Indian Defence Minister AK Antony on Monday blamed the Pakistani Army for the killings of five Indian soldiers along the Line of Control (LoC) and repetitive ceasefire violations.
Making a statement in the Rajya Sabha, Upper House of the Indian parliament, on the situation along the LoC and international border, Antony said, “Firing will have an impact on our stand on LoC and as well as relations with Pakistan.”
The minister accused the Pakistani Army for ambushing five Indian soldiers along the LoC recently, and said, “Nothing can happen on Pakistan’s side of the border without the knowledge of their army.”
He alleged that a specialised team of the Pakistani Army was involved in LoC killings.
The Indian government was forced to make a statement on the ceasefire violations following pressure from the opposition.
As per the Indian Army, Pakistan has allegedly violated ceasefire more than 70 times so far this year – a jump of nearly 85 percent over the same period last year.
Antony said the Indian Army had a freehand to respond to situation on the LoC.
Meanwhile, commenting on the submarine tragedy, Antony said, “Initial assessment indicates that internal problem led to explosion on INS Sindhurakshak.”
“It is possible that all 18 personnel may not have survived,” he added.
“A board of inquiry has been formed to investigate the cause of fire,” the minister said.
“The navy has ordered an audit of SOPs and checks on all weapon-related safety systems on board its submarines,” he told the Rajya Sabha.
Meanwhile, the armies of India and Pakistan on Monday once again targeted each other’s positions with heavy artillery along the LoC in Kashmir for the 10th straight day, Indian officials said.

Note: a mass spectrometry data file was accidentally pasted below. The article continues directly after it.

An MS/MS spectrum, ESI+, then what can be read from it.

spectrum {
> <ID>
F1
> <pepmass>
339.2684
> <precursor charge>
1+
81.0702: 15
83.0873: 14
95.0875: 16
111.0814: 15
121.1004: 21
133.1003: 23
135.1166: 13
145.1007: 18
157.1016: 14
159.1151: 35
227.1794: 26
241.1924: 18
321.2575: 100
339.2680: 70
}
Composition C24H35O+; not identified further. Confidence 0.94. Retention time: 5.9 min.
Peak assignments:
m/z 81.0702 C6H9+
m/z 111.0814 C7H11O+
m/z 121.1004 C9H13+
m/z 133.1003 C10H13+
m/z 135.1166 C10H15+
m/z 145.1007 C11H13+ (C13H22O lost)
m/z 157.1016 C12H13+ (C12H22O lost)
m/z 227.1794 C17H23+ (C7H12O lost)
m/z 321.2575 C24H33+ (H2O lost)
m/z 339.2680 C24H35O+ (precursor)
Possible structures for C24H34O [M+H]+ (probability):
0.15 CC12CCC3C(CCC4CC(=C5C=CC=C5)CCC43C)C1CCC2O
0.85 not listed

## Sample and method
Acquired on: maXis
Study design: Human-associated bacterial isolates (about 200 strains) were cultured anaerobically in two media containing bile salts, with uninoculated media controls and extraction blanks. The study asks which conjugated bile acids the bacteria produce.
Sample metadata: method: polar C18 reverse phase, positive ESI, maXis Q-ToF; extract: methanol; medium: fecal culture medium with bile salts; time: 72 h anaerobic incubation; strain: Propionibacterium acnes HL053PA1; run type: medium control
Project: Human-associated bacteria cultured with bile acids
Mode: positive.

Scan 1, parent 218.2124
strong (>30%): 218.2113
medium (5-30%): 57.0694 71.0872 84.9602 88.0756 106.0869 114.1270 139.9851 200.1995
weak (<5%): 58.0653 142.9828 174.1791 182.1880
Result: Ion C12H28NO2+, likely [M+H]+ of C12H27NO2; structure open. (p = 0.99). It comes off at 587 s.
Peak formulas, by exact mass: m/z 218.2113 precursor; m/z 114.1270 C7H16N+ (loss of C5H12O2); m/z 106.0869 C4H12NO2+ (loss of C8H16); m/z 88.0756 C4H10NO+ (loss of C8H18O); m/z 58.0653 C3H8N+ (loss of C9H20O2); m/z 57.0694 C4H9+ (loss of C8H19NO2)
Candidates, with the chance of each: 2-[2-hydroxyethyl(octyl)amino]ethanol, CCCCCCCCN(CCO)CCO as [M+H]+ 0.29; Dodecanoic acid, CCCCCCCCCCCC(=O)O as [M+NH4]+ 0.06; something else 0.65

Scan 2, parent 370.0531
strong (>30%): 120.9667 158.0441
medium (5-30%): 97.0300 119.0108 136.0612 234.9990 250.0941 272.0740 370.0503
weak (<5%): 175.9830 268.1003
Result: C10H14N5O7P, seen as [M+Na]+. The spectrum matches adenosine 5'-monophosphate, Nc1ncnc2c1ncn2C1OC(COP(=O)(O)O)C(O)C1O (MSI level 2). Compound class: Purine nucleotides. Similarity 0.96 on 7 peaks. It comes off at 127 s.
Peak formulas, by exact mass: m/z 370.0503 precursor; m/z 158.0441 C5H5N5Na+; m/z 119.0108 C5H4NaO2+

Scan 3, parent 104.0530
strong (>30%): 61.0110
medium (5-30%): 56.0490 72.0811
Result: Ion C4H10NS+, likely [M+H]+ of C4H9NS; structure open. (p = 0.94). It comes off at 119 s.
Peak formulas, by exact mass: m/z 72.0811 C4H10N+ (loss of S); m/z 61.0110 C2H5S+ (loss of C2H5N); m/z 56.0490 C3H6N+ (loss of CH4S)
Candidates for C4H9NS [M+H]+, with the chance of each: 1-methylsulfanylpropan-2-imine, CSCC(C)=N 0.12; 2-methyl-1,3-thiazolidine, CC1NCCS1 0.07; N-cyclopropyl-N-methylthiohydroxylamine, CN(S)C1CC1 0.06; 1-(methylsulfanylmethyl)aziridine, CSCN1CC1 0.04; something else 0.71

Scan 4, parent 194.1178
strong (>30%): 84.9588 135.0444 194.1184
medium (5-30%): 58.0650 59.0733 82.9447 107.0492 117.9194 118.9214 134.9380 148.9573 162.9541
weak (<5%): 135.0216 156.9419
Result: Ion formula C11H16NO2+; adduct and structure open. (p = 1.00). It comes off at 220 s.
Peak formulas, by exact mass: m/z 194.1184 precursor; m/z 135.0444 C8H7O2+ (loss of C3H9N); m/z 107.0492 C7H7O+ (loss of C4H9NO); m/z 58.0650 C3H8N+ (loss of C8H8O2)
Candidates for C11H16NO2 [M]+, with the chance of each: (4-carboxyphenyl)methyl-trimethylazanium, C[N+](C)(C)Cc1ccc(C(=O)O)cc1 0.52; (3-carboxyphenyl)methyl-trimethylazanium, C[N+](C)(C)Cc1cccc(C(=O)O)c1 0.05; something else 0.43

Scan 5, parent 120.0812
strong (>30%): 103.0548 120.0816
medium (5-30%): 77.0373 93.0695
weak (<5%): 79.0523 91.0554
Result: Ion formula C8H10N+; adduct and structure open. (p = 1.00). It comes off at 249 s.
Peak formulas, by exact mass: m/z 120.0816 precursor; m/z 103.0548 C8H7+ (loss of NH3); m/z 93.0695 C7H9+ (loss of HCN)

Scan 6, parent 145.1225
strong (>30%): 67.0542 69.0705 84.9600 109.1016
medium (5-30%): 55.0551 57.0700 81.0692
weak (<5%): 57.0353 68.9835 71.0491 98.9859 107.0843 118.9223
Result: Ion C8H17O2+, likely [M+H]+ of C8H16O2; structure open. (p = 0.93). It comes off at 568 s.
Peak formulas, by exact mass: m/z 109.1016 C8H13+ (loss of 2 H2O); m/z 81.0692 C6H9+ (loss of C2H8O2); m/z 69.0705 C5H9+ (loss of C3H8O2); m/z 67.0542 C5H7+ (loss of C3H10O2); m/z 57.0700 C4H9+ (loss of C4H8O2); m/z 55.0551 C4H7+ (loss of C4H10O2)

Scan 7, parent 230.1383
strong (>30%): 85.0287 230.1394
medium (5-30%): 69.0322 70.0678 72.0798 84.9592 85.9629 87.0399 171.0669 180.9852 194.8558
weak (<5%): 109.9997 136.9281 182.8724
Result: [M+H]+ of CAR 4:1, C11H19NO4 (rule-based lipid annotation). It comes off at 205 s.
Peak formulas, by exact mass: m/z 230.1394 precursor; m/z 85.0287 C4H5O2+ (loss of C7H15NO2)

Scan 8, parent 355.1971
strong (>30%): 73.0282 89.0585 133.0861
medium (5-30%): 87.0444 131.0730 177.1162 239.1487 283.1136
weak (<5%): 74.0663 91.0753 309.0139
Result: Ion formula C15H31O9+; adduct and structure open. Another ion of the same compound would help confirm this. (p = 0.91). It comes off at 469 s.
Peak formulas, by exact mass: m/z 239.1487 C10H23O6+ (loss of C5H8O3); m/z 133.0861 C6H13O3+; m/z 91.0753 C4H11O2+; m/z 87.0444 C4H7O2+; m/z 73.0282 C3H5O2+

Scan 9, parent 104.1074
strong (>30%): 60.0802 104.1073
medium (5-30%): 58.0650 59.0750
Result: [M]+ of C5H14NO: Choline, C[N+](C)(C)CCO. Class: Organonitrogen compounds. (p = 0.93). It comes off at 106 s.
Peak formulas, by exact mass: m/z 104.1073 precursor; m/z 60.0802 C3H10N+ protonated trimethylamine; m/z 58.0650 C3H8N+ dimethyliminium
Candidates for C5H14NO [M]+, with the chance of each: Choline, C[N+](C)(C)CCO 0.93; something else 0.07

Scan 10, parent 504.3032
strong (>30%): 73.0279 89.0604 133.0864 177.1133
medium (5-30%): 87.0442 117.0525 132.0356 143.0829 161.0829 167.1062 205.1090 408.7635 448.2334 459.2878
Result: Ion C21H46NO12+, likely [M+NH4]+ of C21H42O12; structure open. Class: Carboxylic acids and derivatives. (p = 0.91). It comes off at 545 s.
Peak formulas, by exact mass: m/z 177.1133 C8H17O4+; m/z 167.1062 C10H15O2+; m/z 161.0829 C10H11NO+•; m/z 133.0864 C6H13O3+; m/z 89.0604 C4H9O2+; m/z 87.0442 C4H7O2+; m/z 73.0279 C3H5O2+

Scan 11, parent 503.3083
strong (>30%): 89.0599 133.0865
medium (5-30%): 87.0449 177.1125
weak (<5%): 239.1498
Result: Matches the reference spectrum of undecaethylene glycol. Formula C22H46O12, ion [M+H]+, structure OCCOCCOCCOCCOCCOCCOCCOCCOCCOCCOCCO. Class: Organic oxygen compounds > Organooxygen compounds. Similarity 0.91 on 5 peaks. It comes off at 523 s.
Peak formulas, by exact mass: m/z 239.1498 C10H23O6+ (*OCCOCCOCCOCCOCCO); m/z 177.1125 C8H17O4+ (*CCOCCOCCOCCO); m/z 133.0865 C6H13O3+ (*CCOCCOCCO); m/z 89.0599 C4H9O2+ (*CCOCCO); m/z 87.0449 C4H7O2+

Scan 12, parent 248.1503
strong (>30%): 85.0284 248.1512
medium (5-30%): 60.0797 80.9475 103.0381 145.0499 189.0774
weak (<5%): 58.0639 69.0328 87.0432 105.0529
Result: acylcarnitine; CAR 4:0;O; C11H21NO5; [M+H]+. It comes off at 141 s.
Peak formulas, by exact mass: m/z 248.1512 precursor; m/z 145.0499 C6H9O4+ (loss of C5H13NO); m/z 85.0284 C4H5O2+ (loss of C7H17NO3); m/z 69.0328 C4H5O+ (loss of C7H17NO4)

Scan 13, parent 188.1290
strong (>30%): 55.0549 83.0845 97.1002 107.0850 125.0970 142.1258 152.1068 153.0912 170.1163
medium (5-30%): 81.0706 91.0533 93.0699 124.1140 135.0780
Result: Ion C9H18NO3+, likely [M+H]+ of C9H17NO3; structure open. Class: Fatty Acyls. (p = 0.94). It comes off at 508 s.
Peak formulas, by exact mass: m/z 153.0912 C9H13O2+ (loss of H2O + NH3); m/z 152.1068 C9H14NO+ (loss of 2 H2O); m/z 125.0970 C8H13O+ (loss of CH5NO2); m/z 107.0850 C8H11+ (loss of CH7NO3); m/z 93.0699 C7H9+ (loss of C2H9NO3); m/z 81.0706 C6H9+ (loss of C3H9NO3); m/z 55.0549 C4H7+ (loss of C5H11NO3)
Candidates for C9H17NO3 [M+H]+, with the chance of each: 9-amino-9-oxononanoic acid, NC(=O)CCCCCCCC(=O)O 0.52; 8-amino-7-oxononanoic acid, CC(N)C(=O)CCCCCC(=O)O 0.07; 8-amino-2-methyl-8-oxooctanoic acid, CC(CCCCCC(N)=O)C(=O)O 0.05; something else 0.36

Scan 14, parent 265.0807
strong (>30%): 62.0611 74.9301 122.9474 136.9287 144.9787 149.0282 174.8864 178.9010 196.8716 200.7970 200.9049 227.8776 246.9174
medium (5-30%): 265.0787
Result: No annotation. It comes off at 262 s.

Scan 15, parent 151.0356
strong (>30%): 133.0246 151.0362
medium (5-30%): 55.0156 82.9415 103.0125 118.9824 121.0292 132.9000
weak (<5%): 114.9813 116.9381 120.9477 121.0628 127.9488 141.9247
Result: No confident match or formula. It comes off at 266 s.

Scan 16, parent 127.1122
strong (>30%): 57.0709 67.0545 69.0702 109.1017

The ceasefire violations took place along LoC in Hamirpur and Balakote belts of frontier Poonch district, around 185kms southwest of Srinagar.
According to officials, heavy exchange of fire between the armies started on Sunday evening and continued until Monday morning.
“Pakistani Army last evening again fired at our positions in Hamirpur and Balakote,” alleged SN Acharaya, Indian army spokesman in Jammu.
“Our side also retaliated and the firing was going on until 6:15 am on Monday.”
Both sides used mortars, RPGs and automatic weapons, besides heavy machine guns to target each other’s posts on the LoC, officials said.
Acharaya said the Indian side has not suffered any damage in Monday’s firing.
Both India and Pakistan blame each other of resorting to unprovoked firing that triggers skirmishes resulting in civilian or troop casualties on either side.
In other development, the Indian Army expressed fear of commando attacks of new pattern on the borders, alleging that Pakistan Army had set up Border Action Team (BAT) comprising commandos and hardened jingoists for murderous attacks.
Brig A Sengupta, commander Indian Army 20-infantry brigade, told reporters in Poonch that besides ceasefire violations, commandos attacks from Pakistan Army could escalate in the upcoming days.
He said reports had been received from intelligence agencies that Pakistan Army had set up contingents consisting of hardened jingoists and special military commandos to target Indian Army deployed close to Line of Control (LoC).
He disclosed that the commandos included in BAT were those who had earlier killed two Indian troops mercilessly in January 2013 and recently killed five army personnel after infiltrating into Poonch sector.